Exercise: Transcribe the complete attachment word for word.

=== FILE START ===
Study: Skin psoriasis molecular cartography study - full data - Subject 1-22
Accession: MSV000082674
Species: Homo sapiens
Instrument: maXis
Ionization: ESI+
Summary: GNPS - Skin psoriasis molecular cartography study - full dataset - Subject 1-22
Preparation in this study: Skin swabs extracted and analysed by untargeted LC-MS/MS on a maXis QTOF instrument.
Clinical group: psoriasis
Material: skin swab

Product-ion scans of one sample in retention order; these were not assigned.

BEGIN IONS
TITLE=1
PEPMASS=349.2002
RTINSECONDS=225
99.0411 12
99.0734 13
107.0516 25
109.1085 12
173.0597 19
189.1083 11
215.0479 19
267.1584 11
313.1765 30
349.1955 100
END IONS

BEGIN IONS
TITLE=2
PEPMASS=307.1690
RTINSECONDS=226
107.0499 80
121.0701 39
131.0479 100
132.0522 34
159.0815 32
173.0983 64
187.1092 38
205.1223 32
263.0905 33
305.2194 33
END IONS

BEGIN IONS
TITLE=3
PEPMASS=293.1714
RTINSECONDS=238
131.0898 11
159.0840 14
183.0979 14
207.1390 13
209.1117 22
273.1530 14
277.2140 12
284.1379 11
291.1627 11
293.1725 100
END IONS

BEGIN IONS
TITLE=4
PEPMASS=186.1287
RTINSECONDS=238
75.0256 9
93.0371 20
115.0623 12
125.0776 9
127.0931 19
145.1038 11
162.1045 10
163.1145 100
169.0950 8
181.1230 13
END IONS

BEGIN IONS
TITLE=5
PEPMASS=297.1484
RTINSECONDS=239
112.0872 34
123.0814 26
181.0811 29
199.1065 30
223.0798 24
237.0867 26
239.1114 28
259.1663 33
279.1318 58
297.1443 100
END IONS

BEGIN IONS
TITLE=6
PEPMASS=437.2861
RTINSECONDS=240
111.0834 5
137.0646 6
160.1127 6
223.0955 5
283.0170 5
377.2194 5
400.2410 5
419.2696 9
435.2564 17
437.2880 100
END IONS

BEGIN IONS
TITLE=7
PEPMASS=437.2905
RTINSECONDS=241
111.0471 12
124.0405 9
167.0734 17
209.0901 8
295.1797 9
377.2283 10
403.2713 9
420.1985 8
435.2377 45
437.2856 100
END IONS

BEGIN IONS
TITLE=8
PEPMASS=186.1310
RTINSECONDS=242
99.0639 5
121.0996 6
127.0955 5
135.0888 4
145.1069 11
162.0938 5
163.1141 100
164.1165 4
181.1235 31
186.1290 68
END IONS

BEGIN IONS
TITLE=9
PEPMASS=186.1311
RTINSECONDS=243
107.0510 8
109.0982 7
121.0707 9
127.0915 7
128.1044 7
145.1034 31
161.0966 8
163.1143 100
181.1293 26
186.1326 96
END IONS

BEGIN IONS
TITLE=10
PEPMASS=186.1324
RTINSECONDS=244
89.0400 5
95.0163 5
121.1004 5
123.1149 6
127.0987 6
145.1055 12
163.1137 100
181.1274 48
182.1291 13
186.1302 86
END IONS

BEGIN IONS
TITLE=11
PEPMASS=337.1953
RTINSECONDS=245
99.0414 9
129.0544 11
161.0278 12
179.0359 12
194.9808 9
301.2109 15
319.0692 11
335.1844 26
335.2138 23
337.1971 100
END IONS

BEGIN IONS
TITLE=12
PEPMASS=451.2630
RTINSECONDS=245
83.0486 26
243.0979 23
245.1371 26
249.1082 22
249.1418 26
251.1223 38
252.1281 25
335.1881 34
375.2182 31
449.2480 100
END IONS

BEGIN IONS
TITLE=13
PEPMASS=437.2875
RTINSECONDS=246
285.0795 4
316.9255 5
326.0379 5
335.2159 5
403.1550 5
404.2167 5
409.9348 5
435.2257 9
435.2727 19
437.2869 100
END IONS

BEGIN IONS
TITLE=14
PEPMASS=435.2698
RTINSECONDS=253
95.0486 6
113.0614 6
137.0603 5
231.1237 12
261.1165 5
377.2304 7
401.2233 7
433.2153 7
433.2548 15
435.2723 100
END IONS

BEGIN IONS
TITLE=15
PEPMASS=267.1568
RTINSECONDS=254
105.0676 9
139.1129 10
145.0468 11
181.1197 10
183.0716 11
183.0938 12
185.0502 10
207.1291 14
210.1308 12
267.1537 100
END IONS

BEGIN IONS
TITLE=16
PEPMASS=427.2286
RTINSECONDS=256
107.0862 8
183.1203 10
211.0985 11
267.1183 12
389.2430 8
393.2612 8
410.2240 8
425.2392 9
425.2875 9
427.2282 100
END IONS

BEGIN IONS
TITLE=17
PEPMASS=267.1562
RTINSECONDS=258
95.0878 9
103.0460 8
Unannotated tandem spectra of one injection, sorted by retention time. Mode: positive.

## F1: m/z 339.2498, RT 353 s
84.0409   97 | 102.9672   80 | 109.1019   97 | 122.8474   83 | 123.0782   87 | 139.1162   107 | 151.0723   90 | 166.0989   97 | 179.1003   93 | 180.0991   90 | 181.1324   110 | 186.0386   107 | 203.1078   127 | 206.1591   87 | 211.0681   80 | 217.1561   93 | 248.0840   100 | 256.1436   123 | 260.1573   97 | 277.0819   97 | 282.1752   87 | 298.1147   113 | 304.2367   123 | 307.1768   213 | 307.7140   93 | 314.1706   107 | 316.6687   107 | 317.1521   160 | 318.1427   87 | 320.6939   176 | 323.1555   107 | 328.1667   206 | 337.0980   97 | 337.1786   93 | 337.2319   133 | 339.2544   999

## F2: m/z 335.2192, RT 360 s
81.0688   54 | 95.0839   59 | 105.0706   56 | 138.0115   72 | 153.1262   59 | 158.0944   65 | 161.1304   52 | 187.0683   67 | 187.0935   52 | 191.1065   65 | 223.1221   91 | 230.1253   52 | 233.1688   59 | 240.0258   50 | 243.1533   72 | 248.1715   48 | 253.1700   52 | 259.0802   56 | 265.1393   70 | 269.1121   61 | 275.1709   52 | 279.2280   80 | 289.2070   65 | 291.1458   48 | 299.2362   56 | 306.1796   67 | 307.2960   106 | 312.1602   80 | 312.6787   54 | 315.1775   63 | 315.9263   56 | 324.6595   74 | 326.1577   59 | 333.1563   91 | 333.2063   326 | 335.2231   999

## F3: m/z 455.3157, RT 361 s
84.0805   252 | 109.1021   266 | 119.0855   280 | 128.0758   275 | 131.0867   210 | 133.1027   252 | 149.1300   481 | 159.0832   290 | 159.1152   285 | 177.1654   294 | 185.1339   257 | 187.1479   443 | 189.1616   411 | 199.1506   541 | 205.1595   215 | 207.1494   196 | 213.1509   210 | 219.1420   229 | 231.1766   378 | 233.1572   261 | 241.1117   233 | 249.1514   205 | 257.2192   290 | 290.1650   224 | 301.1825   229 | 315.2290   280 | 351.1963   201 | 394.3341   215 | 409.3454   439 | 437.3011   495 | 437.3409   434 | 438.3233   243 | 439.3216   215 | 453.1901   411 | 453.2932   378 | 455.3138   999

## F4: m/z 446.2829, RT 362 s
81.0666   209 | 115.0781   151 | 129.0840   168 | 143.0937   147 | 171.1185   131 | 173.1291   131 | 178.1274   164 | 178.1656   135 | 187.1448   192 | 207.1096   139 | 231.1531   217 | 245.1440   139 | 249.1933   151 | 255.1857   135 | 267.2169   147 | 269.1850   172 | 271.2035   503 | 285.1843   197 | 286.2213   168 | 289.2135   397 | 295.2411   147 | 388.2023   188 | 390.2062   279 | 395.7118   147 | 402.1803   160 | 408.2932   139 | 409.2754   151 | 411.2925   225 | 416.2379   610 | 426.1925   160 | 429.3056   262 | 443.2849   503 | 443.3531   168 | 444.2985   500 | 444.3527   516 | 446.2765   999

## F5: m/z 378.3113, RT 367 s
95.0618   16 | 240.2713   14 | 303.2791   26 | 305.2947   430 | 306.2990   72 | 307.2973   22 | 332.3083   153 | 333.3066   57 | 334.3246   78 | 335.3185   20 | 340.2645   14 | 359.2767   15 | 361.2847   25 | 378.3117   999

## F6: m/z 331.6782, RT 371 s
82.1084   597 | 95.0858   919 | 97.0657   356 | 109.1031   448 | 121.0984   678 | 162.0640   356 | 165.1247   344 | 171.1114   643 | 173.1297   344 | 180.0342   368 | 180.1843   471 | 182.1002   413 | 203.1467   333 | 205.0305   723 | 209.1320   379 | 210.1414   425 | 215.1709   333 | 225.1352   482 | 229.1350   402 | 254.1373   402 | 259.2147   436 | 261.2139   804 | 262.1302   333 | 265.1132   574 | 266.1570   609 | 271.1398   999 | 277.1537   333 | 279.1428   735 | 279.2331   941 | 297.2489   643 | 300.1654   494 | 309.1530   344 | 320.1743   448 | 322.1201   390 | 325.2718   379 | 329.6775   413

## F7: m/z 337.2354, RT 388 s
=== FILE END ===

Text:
Study: Skin psoriasis molecular cartography study - full data - Subject 1-22
Accession: MSV000082674
Species: Homo sapiens
Instrument: maXis
Ionization: ESI+
Summary: GNPS - Skin psoriasis molecular cartography study - full dataset - Subject 1-22
Preparation in this study: Skin swabs extracted and analysed by untargeted LC-MS/MS on a maXis QTOF instrument.
Clinical group: psoriasis
Material: skin swab

Product-ion scans of one sample in retention order; these were not assigned.

BEGIN IONS
TITLE=1
PEPMASS=349.2002
RTINSECONDS=225
99.0411 12
99.0734 13
107.0516 25
109.1085 12
173.0597 19
189.1083 11
215.0479 19
267.1584 11
313.1765 30
349.1955 100
END IONS

BEGIN IONS
TITLE=2
PEPMASS=307.1690
RTINSECONDS=226
107.0499 80
121.0701 39
131.0479 100
132.0522 34
159.0815 32
173.0983 64
187.1092 38
205.1223 32
263.0905 33
305.2194 33
END IONS

BEGIN IONS
TITLE=3
PEPMASS=293.1714
RTINSECONDS=238
131.0898 11
159.0840 14
183.0979 14
207.1390 13
209.1117 22
273.1530 14
277.2140 12
284.1379 11
291.1627 11
293.1725 100
END IONS

BEGIN IONS
TITLE=4
PEPMASS=186.1287
RTINSECONDS=238
75.0256 9
93.0371 20
115.0623 12
125.0776 9
127.0931 19
145.1038 11
162.1045 10
163.1145 100
169.0950 8
181.1230 13
END IONS

BEGIN IONS
TITLE=5
PEPMASS=297.1484
RTINSECONDS=239
112.0872 34
123.0814 26
181.0811 29
199.1065 30
223.0798 24
237.0867 26
239.1114 28
259.1663 33
279.1318 58
297.1443 100
END IONS

BEGIN IONS
TITLE=6
PEPMASS=437.2861
RTINSECONDS=240
111.0834 5
137.0646 6
160.1127 6
223.0955 5
283.0170 5
377.2194 5
400.2410 5
419.2696 9
435.2564 17
437.2880 100
END IONS

BEGIN IONS
TITLE=7
PEPMASS=437.2905
RTINSECONDS=241
111.0471 12
124.0405 9
167.0734 17
209.0901 8
295.1797 9
377.2283 10
403.2713 9
420.1985 8
435.2377 45
437.2856 100
END IONS

BEGIN IONS
TITLE=8
PEPMASS=186.1310
RTINSECONDS=242
99.0639 5
121.0996 6
127.0955 5
135.0888 4
145.1069 11
162.0938 5
163.1141 100
164.1165 4
181.1235 31
186.1290 68
END IONS

BEGIN IONS
TITLE=9
PEPMASS=186.1311
RTINSECONDS=243
107.0510 8
109.0982 7
121.0707 9
127.0915 7
128.1044 7
145.1034 31
161.0966 8
163.1143 100
181.1293 26
186.1326 96
END IONS

BEGIN IONS
TITLE=10
PEPMASS=186.1324
RTINSECONDS=244
89.0400 5
95.0163 5
121.1004 5
123.1149 6
127.0987 6
145.1055 12
163.1137 100
181.1274 48
182.1291 13
186.1302 86
END IONS

BEGIN IONS
TITLE=11
PEPMASS=337.1953
RTINSECONDS=245
99.0414 9
129.0544 11
161.0278 12
179.0359 12
194.9808 9
301.2109 15
319.0692 11
335.1844 26
335.2138 23
337.1971 100
END IONS

BEGIN IONS
TITLE=12
PEPMASS=451.2630
RTINSECONDS=245
83.0486 26
243.0979 23
245.1371 26
249.1082 22
249.1418 26
251.1223 38
252.1281 25
335.1881 34
375.2182 31
449.2480 100
END IONS

BEGIN IONS
TITLE=13
PEPMASS=437.2875
RTINSECONDS=246
285.0795 4
316.9255 5
326.0379 5
335.2159 5
403.1550 5
404.2167 5
409.9348 5
435.2257 9
435.2727 19
437.2869 100
END IONS

BEGIN IONS
TITLE=14
PEPMASS=435.2698
RTINSECONDS=253
95.0486 6
113.0614 6
137.0603 5
231.1237 12
261.1165 5
377.2304 7
401.2233 7
433.2153 7
433.2548 15
435.2723 100
END IONS

BEGIN IONS
TITLE=15
PEPMASS=267.1568
RTINSECONDS=254
105.0676 9
139.1129 10
145.0468 11
181.1197 10
183.0716 11
183.0938 12
185.0502 10
207.1291 14
210.1308 12
267.1537 100
END IONS

BEGIN IONS
TITLE=16
PEPMASS=427.2286
RTINSECONDS=256
107.0862 8
183.1203 10
211.0985 11
267.1183 12
389.2430 8
393.2612 8
410.2240 8
425.2392 9
425.2875 9
427.2282 100
END IONS

BEGIN IONS
TITLE=17
PEPMASS=267.1562
RTINSECONDS=258
95.0878 9
103.0460 8
Unannotated tandem spectra of one injection, sorted by retention time. Mode: positive.

## F1: m/z 339.2498, RT 353 s
84.0409   97 | 102.9672   80 | 109.1019   97 | 122.8474   83 | 123.0782   87 | 139.1162   107 | 151.0723   90 | 166.0989   97 | 179.1003   93 | 180.0991   90 | 181.1324   110 | 186.0386   107 | 203.1078   127 | 206.1591   87 | 211.0681   80 | 217.1561   93 | 248.0840   100 | 256.1436   123 | 260.1573   97 | 277.0819   97 | 282.1752   87 | 298.1147   113 | 304.2367   123 | 307.1768   213 | 307.7140   93 | 314.1706   107 | 316.6687   107 | 317.1521   160 | 318.1427   87 | 320.6939   176 | 323.1555   107 | 328.1667   206 | 337.0980   97 | 337.1786   93 | 337.2319   133 | 339.2544   999

## F2: m/z 335.2192, RT 360 s
81.0688   54 | 95.0839   59 | 105.0706   56 | 138.0115   72 | 153.1262   59 | 158.0944   65 | 161.1304   52 | 187.0683   67 | 187.0935   52 | 191.1065   65 | 223.1221   91 | 230.1253   52 | 233.1688   59 | 240.0258   50 | 243.1533   72 | 248.1715   48 | 253.1700   52 | 259.0802   56 | 265.1393   70 | 269.1121   61 | 275.1709   52 | 279.2280   80 | 289.2070   65 | 291.1458   48 | 299.2362   56 | 306.1796   67 | 307.2960   106 | 312.1602   80 | 312.6787   54 | 315.1775   63 | 315.9263   56 | 324.6595   74 | 326.1577   59 | 333.1563   91 | 333.2063   326 | 335.2231   999

## F3: m/z 455.3157, RT 361 s
84.0805   252 | 109.1021   266 | 119.0855   280 | 128.0758   275 | 131.0867   210 | 133.1027   252 | 149.1300   481 | 159.0832   290 | 159.1152   285 | 177.1654   294 | 185.1339   257 | 187.1479   443 | 189.1616   411 | 199.1506   541 | 205.1595   215 | 207.1494   196 | 213.1509   210 | 219.1420   229 | 231.1766   378 | 233.1572   261 | 241.1117   233 | 249.1514   205 | 257.2192   290 | 290.1650   224 | 301.1825   229 | 315.2290   280 | 351.1963   201 | 394.3341   215 | 409.3454   439 | 437.3011   495 | 437.3409   434 | 438.3233   243 | 439.3216   215 | 453.1901   411 | 453.2932   378 | 455.3138   999

## F4: m/z 446.2829, RT 362 s
81.0666   209 | 115.0781   151 | 129.0840   168 | 143.0937   147 | 171.1185   131 | 173.1291   131 | 178.1274   164 | 178.1656   135 | 187.1448   192 | 207.1096   139 | 231.1531   217 | 245.1440   139 | 249.1933   151 | 255.1857   135 | 267.2169   147 | 269.1850   172 | 271.2035   503 | 285.1843   197 | 286.2213   168 | 289.2135   397 | 295.2411   147 | 388.2023   188 | 390.2062   279 | 395.7118   147 | 402.1803   160 | 408.2932   139 | 409.2754   151 | 411.2925   225 | 416.2379   610 | 426.1925   160 | 429.3056   262 | 443.2849   503 | 443.3531   168 | 444.2985   500 | 444.3527   516 | 446.2765   999

## F5: m/z 378.3113, RT 367 s
95.0618   16 | 240.2713   14 | 303.2791   26 | 305.2947   430 | 306.2990   72 | 307.2973   22 | 332.3083   153 | 333.3066   57 | 334.3246   78 | 335.3185   20 | 340.2645   14 | 359.2767   15 | 361.2847   25 | 378.3117   999

## F6: m/z 331.6782, RT 371 s
82.1084   597 | 95.0858   919 | 97.0657   356 | 109.1031   448 | 121.0984   678 | 162.0640   356 | 165.1247   344 | 171.1114   643 | 173.1297   344 | 180.0342   368 | 180.1843   471 | 182.1002   413 | 203.1467   333 | 205.0305   723 | 209.1320   379 | 210.1414   425 | 215.1709   333 | 225.1352   482 | 229.1350   402 | 254.1373   402 | 259.2147   436 | 261.2139   804 | 262.1302   333 | 265.1132   574 | 266.1570   609 | 271.1398   999 | 277.1537   333 | 279.1428   735 | 279.2331   941 | 297.2489   643 | 300.1654   494 | 309.1530   344 | 320.1743   448 | 322.1201   390 | 325.2718   379 | 329.6775   413

## F7: m/z 337.2354, RT 388 s